In a sign of how critical the homeless crisis has become, Metro President Lynn Peterson focused on the issue in her State of the Region address — and she did not pull any punches about the dire situation.
"All you have to do is look around to see that as a country and as a region we are not measuring up. Our most vulnerable people are unhoused, at risk, and our region is suffering. The situation is urgent, and you have a right to be upset. I'm upset," Peterson told the City Club of Portland on Friday, Jan. 21.
Peterson blamed then-President Ronald Reagan for creating the homeless crisis by cutting federal housing and other funds decades ago.
But, as bad as the situation is today, Peterson said progress is being made and promised that things will start to look different within six months, thanks in large part to the 10-year, $2.4 billion supportive services ballot measure approved by Metro voters in 2020. The Metro Council recently approved agreements with Multnomah, Washington and Clackamas counties for spending the money.
"By June 30 of this year, we expect the counties, who implement this work, to add 900 new year-round shelter beds, which will be in addition to the approximately 2,200 shelter beds in the region, and stabilize 2,500 people in permanent housing across the Portland region. One thousand people have already received funding to help stay in their homes and avoid living on the street," Peterson said in her online address.
Despite admitting that people have a right to be upset, however, Peterson also criticized People for Portland during the question-and-answer session that followed her prepared remarks. The nonprofit organization recently reported spending $1 million to pressure Oregon, Metro, Multnomah County and Portland officials to do more to reduce homelessness, crimes and garbage.
Among other things, the organization has run TV and online ads that accused Peterson, Oregon Gov. Kate Brown, Multnomah County Chair Deborah Kafoury and Mayor Ted Wheeler of breaking previous promises to end homelessness.
"People for Portland is a dark-money group that does not have to reveal its funders and has flooded our airwaves. It increases cynicism and distrust of in government, It undermines what we are doing," said Peterson, who urged the organization's donors to give more to social service agencies instead.
Metro is the elected regional government serving the urban portions of Multnomah, Clackamas and Washington counties. It provides a wide range of services, from managing solid waste ,to transportation planning and funding, to operating such spectator facilities as the Oregon Zoo.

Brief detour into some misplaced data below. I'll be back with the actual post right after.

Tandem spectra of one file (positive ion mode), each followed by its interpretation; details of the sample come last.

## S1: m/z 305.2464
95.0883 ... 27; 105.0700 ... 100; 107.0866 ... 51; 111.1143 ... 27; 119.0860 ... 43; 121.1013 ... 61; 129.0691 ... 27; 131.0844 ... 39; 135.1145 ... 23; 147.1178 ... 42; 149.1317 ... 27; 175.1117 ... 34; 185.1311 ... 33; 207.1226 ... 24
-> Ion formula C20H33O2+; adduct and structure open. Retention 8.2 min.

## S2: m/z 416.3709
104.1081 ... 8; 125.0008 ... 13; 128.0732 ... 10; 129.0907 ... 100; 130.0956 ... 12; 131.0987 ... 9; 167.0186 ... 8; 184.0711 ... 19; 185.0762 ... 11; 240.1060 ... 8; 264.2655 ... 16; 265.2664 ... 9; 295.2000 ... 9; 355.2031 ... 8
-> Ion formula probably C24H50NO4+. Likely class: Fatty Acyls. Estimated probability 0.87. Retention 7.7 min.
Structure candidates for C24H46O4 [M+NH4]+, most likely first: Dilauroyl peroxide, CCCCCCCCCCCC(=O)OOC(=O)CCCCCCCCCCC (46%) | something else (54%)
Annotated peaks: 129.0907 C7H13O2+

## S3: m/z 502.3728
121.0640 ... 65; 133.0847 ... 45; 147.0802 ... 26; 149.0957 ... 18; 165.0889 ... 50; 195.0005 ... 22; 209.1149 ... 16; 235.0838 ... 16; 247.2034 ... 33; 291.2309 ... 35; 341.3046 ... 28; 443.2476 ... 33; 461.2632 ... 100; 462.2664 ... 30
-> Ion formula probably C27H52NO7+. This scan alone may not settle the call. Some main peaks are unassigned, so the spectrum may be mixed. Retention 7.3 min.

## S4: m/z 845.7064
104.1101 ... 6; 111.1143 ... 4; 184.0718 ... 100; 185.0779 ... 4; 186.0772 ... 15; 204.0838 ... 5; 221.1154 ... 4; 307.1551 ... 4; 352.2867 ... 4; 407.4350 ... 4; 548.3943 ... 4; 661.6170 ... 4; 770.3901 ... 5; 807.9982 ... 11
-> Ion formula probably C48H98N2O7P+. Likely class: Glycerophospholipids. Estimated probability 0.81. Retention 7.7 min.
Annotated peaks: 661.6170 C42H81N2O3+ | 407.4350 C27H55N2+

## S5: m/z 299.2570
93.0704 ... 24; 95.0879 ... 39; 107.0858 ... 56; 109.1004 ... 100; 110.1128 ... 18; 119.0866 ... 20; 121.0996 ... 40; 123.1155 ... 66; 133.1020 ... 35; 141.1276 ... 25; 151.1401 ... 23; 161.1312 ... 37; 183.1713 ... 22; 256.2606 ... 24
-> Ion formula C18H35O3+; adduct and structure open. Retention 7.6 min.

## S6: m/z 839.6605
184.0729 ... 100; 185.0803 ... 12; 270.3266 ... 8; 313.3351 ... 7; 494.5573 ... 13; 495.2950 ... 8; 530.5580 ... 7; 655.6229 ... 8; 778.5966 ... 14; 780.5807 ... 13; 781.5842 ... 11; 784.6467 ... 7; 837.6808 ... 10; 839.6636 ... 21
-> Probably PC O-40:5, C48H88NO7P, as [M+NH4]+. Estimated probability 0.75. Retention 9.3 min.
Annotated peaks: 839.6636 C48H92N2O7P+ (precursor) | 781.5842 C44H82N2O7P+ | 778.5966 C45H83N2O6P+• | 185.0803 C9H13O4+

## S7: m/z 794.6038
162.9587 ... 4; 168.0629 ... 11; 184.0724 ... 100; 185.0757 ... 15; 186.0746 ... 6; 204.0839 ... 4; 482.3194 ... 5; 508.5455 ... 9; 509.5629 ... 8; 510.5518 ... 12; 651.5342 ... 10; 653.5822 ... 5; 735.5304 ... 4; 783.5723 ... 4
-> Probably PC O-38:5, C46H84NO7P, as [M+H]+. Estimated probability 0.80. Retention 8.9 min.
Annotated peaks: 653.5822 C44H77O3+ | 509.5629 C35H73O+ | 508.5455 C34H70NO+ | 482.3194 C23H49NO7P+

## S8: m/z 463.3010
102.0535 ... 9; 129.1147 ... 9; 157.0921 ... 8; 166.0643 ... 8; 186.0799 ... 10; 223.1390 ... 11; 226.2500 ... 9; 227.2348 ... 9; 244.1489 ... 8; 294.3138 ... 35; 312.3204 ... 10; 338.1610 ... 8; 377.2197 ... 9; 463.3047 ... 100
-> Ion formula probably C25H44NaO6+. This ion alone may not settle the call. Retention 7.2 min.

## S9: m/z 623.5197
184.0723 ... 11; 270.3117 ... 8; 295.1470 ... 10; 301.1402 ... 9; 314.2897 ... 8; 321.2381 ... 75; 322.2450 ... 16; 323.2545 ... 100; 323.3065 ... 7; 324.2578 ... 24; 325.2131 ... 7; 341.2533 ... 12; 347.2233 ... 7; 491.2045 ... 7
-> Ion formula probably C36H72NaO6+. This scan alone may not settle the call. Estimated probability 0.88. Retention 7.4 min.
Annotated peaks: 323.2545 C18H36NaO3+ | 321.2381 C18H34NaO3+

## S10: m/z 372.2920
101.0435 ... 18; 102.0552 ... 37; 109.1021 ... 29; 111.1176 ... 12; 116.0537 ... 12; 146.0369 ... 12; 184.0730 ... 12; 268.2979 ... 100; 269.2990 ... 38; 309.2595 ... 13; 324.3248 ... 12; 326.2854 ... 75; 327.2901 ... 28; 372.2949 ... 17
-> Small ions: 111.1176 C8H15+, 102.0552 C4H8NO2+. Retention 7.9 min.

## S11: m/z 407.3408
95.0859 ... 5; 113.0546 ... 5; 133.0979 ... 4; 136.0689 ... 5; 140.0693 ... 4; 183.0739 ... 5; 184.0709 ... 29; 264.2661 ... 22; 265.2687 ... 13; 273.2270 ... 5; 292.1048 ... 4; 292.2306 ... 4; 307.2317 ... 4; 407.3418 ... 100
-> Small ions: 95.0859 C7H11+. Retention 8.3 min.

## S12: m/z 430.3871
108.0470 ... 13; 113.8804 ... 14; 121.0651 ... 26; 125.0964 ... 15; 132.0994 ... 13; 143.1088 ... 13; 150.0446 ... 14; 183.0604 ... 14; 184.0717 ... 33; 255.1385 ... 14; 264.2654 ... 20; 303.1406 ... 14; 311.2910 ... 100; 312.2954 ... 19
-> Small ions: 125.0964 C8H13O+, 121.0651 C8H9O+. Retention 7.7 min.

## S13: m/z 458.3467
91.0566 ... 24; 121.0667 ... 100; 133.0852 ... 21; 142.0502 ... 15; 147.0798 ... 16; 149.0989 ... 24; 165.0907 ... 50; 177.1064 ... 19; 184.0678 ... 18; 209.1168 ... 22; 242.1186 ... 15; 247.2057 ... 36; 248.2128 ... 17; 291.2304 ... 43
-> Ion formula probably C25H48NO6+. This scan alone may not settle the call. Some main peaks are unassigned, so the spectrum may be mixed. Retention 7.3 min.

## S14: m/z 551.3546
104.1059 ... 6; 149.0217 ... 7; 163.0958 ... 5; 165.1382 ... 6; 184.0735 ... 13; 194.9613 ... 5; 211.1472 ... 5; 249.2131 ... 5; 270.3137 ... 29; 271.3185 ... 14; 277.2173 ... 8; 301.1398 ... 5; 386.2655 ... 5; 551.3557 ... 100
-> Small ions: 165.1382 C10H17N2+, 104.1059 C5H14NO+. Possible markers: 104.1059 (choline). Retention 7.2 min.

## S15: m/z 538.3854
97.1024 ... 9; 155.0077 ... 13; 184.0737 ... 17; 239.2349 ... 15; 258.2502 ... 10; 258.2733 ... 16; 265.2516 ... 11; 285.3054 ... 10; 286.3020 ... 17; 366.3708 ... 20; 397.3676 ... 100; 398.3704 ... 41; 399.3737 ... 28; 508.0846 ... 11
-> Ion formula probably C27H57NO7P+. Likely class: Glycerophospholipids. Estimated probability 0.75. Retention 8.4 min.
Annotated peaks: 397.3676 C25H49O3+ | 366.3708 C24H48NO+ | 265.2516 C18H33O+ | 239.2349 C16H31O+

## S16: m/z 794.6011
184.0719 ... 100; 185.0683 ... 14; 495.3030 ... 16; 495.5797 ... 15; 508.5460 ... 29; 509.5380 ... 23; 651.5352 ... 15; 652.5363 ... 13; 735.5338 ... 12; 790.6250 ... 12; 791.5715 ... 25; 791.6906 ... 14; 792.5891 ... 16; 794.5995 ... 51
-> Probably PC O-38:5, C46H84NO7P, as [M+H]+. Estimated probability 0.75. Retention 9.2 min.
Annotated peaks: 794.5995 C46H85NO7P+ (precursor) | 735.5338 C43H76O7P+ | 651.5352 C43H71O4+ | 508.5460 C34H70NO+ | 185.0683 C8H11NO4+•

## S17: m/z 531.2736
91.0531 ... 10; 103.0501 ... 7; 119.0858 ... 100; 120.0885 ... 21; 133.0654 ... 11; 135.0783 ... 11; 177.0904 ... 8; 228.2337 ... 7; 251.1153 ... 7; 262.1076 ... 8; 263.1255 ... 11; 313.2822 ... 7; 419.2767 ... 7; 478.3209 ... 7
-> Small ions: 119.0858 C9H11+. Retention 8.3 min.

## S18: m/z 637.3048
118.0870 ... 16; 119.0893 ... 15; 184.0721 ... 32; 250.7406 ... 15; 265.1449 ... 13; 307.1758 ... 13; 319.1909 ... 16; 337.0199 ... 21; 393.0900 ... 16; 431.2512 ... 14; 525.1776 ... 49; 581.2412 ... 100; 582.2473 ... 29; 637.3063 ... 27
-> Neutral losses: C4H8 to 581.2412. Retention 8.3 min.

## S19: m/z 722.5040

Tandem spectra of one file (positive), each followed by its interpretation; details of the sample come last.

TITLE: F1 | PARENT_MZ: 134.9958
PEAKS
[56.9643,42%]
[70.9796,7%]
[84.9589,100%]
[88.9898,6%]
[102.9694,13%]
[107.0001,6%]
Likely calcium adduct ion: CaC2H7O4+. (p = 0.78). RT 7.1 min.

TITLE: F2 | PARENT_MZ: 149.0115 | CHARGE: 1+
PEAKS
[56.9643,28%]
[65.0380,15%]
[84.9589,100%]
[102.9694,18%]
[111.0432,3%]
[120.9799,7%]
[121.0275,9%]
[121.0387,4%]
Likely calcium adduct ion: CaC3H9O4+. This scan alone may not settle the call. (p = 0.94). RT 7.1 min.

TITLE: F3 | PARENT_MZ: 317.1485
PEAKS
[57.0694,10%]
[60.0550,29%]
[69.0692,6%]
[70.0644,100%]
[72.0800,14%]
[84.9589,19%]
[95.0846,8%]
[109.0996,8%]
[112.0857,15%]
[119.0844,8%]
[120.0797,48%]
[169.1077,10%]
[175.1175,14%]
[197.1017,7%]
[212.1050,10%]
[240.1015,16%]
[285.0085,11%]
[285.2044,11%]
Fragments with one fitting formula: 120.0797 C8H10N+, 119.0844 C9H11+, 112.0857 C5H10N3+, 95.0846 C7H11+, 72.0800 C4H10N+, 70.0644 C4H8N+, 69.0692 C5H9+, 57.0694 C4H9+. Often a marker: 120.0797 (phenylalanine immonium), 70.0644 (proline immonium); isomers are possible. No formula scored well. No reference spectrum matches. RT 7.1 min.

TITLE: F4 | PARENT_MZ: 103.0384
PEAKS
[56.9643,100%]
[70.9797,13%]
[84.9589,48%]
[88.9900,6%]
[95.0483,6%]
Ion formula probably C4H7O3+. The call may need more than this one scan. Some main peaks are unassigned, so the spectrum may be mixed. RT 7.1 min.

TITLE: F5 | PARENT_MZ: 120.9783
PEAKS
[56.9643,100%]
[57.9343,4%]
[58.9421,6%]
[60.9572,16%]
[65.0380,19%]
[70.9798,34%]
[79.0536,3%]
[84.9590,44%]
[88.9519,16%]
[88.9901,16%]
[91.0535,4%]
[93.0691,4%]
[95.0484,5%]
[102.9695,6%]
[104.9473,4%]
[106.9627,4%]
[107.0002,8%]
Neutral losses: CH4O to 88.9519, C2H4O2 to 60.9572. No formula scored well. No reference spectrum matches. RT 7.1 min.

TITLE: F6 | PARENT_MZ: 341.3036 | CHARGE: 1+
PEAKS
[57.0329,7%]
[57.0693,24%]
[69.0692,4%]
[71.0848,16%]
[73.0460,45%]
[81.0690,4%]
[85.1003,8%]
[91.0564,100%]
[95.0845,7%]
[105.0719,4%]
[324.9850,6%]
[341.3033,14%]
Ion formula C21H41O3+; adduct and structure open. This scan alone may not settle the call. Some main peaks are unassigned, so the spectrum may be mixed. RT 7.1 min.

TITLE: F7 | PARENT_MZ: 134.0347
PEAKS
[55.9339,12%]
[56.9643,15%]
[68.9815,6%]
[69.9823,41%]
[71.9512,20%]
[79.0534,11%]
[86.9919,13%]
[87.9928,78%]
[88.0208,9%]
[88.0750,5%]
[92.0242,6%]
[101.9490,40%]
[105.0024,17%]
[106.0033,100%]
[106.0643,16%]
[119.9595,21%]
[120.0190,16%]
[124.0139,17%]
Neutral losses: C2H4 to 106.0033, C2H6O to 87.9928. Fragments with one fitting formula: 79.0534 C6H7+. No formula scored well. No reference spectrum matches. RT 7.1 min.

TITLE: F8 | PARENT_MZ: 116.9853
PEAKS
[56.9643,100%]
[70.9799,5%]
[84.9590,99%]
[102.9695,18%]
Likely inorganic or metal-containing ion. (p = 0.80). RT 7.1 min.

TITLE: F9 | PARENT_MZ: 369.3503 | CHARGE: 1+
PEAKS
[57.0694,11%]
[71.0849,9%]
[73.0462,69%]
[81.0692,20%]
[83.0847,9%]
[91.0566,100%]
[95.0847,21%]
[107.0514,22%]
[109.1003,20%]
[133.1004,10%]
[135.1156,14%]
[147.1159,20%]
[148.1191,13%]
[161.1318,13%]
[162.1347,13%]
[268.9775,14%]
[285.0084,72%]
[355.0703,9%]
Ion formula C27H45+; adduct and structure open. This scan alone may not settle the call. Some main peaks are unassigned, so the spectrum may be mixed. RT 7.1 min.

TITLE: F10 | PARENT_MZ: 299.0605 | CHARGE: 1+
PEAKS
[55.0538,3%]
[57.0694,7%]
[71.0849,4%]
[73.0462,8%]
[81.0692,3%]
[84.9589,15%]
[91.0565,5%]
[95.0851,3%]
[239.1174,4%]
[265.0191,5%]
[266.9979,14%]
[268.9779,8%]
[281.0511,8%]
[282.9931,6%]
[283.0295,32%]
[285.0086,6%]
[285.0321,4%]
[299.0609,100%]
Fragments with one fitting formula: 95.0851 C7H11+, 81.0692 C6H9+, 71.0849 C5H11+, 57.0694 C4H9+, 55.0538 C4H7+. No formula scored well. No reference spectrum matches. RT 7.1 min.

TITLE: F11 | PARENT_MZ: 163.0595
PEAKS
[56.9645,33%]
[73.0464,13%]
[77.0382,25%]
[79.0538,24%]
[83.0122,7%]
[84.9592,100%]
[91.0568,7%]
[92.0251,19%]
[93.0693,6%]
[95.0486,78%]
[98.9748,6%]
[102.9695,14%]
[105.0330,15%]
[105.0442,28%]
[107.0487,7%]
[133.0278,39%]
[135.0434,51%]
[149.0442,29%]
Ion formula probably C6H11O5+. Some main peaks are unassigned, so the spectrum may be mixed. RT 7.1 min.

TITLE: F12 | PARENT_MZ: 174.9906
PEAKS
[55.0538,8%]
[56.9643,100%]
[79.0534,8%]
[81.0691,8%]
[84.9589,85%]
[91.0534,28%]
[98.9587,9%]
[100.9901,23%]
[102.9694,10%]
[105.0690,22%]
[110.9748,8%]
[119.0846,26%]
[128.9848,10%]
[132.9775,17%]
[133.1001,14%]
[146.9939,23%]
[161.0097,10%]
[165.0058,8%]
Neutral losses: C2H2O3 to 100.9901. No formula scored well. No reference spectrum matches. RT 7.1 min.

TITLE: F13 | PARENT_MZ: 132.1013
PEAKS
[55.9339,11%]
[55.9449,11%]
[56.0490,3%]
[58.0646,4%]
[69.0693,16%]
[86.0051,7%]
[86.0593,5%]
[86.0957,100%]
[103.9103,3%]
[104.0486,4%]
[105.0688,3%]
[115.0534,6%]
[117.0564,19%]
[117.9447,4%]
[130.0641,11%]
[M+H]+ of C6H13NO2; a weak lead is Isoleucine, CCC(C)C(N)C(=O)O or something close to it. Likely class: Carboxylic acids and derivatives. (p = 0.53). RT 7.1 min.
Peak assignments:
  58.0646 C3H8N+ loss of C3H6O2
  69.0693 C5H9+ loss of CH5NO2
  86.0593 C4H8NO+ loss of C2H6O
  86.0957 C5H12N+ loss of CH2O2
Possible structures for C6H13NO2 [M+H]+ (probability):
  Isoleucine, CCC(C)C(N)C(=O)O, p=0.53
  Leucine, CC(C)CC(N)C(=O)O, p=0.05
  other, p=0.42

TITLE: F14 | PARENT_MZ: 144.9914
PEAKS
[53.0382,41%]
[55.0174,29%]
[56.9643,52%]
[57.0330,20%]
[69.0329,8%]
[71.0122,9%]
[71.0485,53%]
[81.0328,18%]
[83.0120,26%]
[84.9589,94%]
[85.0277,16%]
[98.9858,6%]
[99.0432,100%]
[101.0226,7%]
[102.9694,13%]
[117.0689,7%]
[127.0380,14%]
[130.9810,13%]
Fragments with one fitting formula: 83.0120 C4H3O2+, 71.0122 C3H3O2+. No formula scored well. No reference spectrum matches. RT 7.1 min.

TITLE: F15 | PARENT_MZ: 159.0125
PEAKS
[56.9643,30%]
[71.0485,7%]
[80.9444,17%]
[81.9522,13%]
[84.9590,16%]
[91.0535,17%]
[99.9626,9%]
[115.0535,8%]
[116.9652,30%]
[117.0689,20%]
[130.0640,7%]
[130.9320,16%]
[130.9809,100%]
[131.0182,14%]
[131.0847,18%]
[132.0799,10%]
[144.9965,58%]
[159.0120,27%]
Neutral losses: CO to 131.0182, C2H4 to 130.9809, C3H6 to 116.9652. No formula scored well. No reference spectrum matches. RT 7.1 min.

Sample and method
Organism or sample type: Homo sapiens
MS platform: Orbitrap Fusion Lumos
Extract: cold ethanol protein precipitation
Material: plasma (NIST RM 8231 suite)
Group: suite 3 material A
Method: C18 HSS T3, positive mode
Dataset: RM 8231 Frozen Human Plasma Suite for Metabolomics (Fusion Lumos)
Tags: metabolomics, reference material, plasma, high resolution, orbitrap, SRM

Despite that wide-ranging wheelhouse, all Peterson's prepared remarks and many of her follow-up comments were about homelessness and the related affordable housing crises.
Metro is relatively new to both issues. Although it helped fund some affordable housing projects along transit lines in the past, the elected council first declared the lack of affordable housing an issue of regional concern in 2018, when it successfully asked voters to approve a $652.8 million ballot measure. Peterson said Metro is now 75% of the way to its goal of 3,900 homes from the bond, while only allocating 48% of the revenue so far.
"We are on pace to outperform our commitments to the voters," Peterson said.
The housing and services measures both distribute funds to government partners that spend them under guidelines set by Metro. Now Peterson wants the agency to get more involved. She has asked Metro's land use Policy Advisory Committee — which includes representatives from the region's cities, counties, special districts, and the public — to help communities develop strategies to site additional emergency shelters and safe camp locations.
However, when asked what can be done for the homeless residents who refuse to move into shelters or camps, Peterson had no easy answer. She said homelessness traumatizes people and makes then distrustful, and that it is best to try to work with them where they are.
Peterson also said Metro has reorganized the regional garbage collection program it suspended at the beginning of the pandemic to resume collecting the piles of trash that have become so visible. She said the Regional Illegal Dumping Patrol now has more teams than before COVID-19 hit, and it has collected 418 tons of waste in the last six months.
"With time and hard work, good things happen in our region. It's your expectation as voters, as residents, as business owners, as Oregonians. You deserve results and we are working hard to bring them to you," Peterson said.
The question-and-answer session was moderated by Marcus Mundy, executive director of the Coalition of Communities of Color, an alliance of culturally specific, community-based organizations.
Among other things, Peterson said Metro is working to safely reopen all of the visitor and spectator venues it manages. She anticipated the I-5 Bridge Replace and I-5 Rose Quarter Improvement projects will move forward in some form because locals funds are available to match the federal dollars in the bipartisan infrastructure bill that passed Congress. And she touted the two new nature parks Metro recently opened, Newell Creek Canyon in Clackamas County and Chehalem Ridge in Washington County.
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